School District Encourages Students To Turn In Peers, Teachers For Bias Violations – Like Saying China Virus And Telling Rude Jokes
A Massachusetts public school district is reportedly encouraging its students to turn in their peers and teachers over any speech infractions that might indicate an inherent bias.
What are the details?
Administrators at Massachusetts’ Wellesley Public Schools are reportedly “encouraging students and staff to file complaints against one another for telling rude jokes, referring to the ‘China virus,’ and committing microaggressions or other ‘incidents of bias,'” National Review reported Tuesday.
In its reporting, the outlet cited documents from the district’s Office of Diversity, Equity, and Inclusion, which nonprofit group Parents Defending Education recently released.
The documents detail the district’s policy on “responding to incidents of bias or discrimination” and also features slides from a purported staff training course addressing how to handle such incidents.
“The Wellesley policy states that ‘discrimination based on ancestry, race, color, gender identity, sexual orientation, religion, national origin, disability, or any other state or federally protected category is not tolerated,'” the outlet noted. Incidents of bias are defined as “any biased conduct, speech, or expression that has an impact but may not involve criminal action, but demonstrates conscious or unconscious bias that targets individuals or groups that are part of a federally protected class.”
Further, the group reported that students are encouraged to report any related incidents — including “any concerning pattern of biased behavior” — to administrators or “trusted” adults.
“Reports of any concerning behavior may be made anonymously,” one document added.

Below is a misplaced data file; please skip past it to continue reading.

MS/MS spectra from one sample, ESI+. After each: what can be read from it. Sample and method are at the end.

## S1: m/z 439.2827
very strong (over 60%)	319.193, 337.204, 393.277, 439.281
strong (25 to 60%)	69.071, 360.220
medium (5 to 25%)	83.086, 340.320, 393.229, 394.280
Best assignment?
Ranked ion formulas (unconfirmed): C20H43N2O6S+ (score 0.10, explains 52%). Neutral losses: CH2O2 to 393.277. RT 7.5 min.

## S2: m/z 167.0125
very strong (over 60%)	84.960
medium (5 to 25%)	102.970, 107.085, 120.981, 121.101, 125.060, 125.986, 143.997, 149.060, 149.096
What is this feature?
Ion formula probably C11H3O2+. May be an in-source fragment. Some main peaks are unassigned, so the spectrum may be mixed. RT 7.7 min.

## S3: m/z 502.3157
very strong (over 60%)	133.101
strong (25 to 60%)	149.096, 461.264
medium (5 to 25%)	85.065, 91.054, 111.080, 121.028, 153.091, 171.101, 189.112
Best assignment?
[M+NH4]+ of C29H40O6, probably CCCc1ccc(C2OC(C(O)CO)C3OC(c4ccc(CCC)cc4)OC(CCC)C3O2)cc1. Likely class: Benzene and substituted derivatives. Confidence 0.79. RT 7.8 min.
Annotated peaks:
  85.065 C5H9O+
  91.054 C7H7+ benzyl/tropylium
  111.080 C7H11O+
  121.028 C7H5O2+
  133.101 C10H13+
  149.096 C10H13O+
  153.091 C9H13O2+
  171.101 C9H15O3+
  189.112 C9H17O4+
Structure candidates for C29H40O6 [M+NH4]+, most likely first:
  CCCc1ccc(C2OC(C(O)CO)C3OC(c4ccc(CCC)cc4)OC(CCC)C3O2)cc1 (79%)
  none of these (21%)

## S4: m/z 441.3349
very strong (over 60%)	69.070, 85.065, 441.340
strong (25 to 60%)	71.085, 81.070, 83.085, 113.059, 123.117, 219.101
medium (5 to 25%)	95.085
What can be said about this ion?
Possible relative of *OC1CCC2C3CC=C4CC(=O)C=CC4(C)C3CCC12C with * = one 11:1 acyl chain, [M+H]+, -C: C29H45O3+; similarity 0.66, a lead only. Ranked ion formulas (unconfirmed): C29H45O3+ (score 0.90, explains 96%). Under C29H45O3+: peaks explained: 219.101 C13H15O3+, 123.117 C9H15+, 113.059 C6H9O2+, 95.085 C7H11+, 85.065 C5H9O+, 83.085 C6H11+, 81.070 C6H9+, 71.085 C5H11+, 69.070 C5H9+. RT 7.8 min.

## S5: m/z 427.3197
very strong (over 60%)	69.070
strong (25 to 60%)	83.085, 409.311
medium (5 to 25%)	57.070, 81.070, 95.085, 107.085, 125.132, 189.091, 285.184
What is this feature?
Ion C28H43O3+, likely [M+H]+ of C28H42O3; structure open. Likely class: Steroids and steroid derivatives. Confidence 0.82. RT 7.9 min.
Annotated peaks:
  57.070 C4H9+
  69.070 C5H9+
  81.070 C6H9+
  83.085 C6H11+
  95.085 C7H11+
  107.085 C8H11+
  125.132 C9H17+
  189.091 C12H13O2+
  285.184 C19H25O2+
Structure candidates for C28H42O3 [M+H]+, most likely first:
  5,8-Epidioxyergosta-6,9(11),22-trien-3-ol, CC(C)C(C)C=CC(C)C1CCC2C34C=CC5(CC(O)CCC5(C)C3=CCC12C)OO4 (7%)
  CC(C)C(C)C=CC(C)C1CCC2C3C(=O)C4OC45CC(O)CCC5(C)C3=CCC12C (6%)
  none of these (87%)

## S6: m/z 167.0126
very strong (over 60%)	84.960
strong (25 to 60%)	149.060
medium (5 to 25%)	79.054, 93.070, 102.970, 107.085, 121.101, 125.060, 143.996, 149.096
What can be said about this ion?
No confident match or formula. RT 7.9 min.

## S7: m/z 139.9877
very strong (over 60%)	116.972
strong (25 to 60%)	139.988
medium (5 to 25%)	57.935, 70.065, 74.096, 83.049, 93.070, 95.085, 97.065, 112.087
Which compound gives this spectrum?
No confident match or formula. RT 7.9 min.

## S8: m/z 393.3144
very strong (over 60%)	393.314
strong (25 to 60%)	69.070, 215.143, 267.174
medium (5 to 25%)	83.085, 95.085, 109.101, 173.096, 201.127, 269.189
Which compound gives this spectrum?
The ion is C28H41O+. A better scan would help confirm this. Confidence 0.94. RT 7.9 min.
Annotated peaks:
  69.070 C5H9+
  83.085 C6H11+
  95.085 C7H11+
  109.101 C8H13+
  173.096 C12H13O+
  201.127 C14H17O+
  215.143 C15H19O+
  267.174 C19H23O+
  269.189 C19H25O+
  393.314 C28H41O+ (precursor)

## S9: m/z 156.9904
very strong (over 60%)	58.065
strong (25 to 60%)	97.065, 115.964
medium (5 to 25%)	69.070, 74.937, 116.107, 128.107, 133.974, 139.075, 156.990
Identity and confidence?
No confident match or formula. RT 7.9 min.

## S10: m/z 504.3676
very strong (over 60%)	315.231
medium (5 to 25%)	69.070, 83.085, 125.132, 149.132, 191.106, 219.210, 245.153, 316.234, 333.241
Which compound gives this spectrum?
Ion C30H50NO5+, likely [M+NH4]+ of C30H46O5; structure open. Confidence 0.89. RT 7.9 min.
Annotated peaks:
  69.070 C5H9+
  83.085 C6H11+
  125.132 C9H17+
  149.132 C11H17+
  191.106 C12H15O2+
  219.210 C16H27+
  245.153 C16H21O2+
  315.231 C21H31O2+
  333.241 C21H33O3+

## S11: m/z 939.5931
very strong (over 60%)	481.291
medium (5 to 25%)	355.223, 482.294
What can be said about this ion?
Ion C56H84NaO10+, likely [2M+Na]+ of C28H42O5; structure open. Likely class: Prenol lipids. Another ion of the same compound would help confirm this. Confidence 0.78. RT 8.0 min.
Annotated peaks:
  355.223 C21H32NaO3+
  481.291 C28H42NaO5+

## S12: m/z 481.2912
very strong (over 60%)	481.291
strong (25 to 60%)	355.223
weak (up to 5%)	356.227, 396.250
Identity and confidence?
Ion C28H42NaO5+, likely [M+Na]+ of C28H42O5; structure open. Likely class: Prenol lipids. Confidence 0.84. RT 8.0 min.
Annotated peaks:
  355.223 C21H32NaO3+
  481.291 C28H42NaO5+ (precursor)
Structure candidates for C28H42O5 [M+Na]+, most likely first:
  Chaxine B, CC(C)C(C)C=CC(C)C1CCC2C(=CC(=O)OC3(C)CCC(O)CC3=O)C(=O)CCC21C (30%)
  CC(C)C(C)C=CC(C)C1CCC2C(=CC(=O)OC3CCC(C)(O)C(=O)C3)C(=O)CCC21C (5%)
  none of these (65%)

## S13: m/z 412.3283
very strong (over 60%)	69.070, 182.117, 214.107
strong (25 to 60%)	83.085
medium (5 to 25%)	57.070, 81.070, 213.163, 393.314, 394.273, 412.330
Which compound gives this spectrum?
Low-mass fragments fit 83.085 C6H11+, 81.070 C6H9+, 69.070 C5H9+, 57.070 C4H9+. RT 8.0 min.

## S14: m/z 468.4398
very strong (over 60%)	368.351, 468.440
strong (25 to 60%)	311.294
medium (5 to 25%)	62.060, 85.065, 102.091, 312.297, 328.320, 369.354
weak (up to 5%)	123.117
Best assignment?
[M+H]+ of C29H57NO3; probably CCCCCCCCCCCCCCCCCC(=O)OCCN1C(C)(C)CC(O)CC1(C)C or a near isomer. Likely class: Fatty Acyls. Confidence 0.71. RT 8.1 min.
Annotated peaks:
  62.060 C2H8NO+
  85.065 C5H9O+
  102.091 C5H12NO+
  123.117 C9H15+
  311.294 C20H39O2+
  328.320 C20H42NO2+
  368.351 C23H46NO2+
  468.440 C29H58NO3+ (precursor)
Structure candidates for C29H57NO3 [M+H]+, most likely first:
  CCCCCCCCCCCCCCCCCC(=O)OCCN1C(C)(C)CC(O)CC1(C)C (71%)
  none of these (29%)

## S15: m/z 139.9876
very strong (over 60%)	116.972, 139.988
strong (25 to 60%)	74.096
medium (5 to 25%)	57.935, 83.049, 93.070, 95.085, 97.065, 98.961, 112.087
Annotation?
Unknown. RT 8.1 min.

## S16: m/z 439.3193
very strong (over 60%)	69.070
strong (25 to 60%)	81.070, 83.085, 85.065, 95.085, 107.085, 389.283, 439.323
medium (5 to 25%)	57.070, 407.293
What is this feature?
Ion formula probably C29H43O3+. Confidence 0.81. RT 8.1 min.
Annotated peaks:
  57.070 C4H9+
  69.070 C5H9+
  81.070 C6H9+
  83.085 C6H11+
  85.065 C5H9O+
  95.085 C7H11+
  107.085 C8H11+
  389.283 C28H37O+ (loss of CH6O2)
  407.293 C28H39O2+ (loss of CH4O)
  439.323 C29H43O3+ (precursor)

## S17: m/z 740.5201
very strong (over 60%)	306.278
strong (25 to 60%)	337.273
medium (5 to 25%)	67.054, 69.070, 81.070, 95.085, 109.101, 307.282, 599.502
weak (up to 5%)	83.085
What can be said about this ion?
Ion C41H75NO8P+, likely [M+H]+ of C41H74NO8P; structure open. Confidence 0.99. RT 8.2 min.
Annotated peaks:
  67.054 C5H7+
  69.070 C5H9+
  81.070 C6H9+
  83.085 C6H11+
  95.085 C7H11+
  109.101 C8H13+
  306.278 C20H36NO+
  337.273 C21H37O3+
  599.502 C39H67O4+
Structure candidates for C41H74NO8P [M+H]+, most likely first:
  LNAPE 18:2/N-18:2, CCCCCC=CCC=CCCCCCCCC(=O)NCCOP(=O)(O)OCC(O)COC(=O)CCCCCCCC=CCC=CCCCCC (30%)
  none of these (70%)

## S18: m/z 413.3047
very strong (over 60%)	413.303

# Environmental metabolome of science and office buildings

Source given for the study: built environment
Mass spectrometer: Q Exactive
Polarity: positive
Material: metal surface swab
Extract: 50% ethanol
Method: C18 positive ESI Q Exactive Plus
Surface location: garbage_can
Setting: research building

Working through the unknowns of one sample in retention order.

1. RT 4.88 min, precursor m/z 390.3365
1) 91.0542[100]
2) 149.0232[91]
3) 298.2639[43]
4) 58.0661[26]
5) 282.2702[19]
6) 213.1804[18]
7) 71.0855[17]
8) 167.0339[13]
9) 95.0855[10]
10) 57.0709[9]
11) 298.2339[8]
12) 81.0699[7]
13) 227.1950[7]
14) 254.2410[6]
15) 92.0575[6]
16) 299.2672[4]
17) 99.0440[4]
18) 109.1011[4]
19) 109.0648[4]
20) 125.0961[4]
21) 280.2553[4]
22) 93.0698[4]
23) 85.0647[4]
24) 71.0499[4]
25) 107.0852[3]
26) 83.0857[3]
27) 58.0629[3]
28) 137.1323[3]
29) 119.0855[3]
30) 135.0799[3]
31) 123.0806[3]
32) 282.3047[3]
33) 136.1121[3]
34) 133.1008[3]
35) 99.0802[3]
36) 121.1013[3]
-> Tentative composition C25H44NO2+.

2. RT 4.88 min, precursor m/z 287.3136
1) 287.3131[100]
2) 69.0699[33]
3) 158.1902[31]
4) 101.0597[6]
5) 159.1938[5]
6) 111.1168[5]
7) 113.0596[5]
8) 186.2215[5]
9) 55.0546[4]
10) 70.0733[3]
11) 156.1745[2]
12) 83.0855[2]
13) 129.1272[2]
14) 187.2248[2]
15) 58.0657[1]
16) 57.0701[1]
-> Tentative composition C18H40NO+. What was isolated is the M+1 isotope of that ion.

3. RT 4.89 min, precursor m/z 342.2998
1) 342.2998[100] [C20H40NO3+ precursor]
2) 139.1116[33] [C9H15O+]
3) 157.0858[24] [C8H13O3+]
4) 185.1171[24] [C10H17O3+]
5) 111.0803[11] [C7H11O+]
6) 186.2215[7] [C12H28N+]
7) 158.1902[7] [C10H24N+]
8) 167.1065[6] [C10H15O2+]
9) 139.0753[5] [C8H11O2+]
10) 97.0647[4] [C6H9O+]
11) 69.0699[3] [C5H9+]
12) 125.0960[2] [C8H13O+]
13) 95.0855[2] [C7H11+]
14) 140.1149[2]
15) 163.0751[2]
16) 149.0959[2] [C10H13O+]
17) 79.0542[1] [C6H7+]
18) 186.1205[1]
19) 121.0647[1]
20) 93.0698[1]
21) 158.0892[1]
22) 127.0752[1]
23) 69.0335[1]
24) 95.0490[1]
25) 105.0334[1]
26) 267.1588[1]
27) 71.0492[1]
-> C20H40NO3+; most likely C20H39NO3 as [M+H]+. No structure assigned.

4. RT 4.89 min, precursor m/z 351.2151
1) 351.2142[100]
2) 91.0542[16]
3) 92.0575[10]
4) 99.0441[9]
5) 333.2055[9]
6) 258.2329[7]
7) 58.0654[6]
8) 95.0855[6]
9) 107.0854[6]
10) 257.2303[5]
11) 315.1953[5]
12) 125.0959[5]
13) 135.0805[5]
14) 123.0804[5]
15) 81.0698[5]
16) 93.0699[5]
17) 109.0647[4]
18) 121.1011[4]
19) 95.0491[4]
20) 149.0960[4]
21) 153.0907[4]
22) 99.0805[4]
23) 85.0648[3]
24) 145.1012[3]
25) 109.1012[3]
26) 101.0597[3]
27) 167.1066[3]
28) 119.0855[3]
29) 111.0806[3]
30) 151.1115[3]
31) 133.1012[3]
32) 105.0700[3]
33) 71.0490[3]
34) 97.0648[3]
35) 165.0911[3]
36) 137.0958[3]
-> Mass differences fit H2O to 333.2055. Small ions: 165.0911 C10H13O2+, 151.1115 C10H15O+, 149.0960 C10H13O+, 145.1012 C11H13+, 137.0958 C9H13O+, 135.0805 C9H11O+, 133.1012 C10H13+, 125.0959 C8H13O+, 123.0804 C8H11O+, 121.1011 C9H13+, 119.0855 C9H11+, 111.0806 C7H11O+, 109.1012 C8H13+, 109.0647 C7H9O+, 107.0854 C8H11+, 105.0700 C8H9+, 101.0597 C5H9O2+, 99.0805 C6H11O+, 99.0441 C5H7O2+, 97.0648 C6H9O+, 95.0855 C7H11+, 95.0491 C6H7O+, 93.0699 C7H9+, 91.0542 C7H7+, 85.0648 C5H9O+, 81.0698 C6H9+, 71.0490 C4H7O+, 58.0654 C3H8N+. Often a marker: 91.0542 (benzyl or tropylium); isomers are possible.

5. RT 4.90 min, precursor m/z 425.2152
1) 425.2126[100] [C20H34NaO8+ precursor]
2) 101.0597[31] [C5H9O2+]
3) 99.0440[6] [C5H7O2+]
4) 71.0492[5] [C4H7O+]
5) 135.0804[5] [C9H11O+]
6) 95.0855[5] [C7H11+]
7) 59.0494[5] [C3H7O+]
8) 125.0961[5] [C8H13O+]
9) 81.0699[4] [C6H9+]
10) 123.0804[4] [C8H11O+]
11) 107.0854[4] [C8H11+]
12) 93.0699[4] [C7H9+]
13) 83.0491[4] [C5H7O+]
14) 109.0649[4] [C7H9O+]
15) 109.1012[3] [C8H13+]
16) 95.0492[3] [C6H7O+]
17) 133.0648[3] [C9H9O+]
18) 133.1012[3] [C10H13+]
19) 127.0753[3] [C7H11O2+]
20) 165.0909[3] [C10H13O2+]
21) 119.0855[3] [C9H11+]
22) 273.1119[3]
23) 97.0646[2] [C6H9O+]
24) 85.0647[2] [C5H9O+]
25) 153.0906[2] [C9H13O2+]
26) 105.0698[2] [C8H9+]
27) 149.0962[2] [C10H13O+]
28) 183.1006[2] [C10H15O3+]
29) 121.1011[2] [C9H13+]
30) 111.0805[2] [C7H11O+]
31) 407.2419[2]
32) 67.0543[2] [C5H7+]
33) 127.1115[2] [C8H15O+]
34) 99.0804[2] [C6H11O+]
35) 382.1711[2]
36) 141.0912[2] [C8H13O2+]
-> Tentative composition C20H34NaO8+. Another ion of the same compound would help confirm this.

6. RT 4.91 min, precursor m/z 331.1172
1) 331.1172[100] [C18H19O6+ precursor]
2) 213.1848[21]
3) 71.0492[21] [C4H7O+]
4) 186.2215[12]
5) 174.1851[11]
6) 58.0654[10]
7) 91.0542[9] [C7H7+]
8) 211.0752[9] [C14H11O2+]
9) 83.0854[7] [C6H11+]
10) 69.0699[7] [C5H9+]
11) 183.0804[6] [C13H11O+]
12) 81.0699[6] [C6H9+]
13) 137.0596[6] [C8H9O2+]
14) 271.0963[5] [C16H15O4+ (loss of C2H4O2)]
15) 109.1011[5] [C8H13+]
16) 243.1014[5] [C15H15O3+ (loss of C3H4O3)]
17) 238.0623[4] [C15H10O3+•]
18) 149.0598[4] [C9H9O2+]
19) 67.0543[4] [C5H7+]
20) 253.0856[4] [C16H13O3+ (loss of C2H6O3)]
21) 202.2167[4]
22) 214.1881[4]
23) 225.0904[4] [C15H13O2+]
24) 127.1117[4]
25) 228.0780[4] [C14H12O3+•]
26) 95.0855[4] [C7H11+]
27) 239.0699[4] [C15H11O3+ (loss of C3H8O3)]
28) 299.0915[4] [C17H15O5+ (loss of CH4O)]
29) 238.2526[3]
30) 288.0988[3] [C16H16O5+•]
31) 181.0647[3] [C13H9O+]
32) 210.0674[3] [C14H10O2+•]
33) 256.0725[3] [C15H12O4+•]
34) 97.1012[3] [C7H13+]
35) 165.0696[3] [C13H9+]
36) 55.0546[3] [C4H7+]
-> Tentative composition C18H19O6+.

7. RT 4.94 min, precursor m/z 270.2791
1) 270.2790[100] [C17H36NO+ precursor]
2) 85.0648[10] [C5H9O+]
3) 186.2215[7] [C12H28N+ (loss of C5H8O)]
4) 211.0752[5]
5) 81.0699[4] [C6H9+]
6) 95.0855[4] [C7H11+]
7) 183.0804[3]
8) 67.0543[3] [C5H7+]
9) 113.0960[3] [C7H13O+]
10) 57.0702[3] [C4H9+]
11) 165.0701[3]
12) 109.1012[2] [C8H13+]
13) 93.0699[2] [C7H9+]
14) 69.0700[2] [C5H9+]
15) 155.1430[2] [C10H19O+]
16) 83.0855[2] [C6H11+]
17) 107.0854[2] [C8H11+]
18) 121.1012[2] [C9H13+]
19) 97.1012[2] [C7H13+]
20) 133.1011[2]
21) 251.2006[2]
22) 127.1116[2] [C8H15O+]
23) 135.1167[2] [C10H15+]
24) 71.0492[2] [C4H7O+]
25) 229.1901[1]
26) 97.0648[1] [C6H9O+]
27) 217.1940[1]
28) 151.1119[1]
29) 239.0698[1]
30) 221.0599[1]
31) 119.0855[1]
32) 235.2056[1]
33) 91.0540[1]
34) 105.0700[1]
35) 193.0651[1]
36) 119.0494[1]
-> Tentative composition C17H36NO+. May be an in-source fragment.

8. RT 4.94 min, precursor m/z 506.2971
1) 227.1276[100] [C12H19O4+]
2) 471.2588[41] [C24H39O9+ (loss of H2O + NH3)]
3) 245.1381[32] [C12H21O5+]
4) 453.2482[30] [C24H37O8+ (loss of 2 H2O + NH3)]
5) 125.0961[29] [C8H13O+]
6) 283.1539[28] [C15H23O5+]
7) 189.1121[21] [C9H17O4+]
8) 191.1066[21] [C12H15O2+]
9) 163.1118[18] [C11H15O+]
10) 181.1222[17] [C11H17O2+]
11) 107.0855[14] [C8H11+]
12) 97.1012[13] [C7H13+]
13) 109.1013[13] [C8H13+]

What are more specific examples of infractions?
One training slide according to the group explained that “telling rude jokes” that “mock a protected group in person or through any electronic device” is a bias-based incident that ought to be reported.
Other instances reportedly include “using slurs, imitating someone with a disability, or imitating someone’s cultural norm or language,” National Review added.
Examples of “microaggressions” are also said to include phrases such as “My principal is so crazy!” or referring to COVID-19 as the “China Virus.”
Discipline for related offenses includes, but is not limited to, “detention, suspension, or other restorative responses that require them to acknowledge their responsibility and minimize its impact.”
Nicole Neily, president and founder of Parents Defending Education, wrote a Monday editorial piece for RealClearEducation regarding what she says is the indoctrination of K-12 students.
A program of concern — which she says is sweeping the country — is the aforementioned “bias response team.”
“It should surprise nobody that these programs have become weaponized in recent years,” Neily wrote. “But to a growing number of K-12 administrators, that chilling isn’t a bug – it’s a feature. And it’s why they’re spreading.”
She noted that Massachusetts’ Wellesley Public Schools isn’t the only district promoting such programs.
“In California, the Acalanes Union High School District maintains an online portal ‘for students to report incidents of harm — acts of racism, bias, sexism, microaggressions, etc,'” she continued. “In Massachusetts, Wellesley Public Schools (WPS) maintains a policy on ‘Responding to Bias-based Incidents,’ which lists ‘telling rude jokes’ and ‘using a slur or insult toward a student or their family’ as examples of bias-based behavior; slides of a mandatory teacher training provide examples of microaggressions in the classroom, such as ‘mispronouncing the names of students’ and ‘scheduling tests and project due dates on religious or cultural holidays.'”
Other states executing similar programs, Neily noted, include Maryland and Virginia.
“Students absorb more in school than simply lesson plans; they’re also learning how to interact with individuals who come from different backgrounds and viewpoints,” she warned. “Bias response teams send a clear message not only that certain opinions are wrong but that the correct coping method, when confronted with such a situation, is to ‘go tell the grownups.'”
She concluded, “Creating the expectation that authority figures can – or should – adjudicate all interpersonal disputes isn’t just denying children the opportunity to develop better interpersonal skills. It’s also a slippery slope to big government, which by necessity must expand to fulfill this new role.”
Author: Sarah Taylor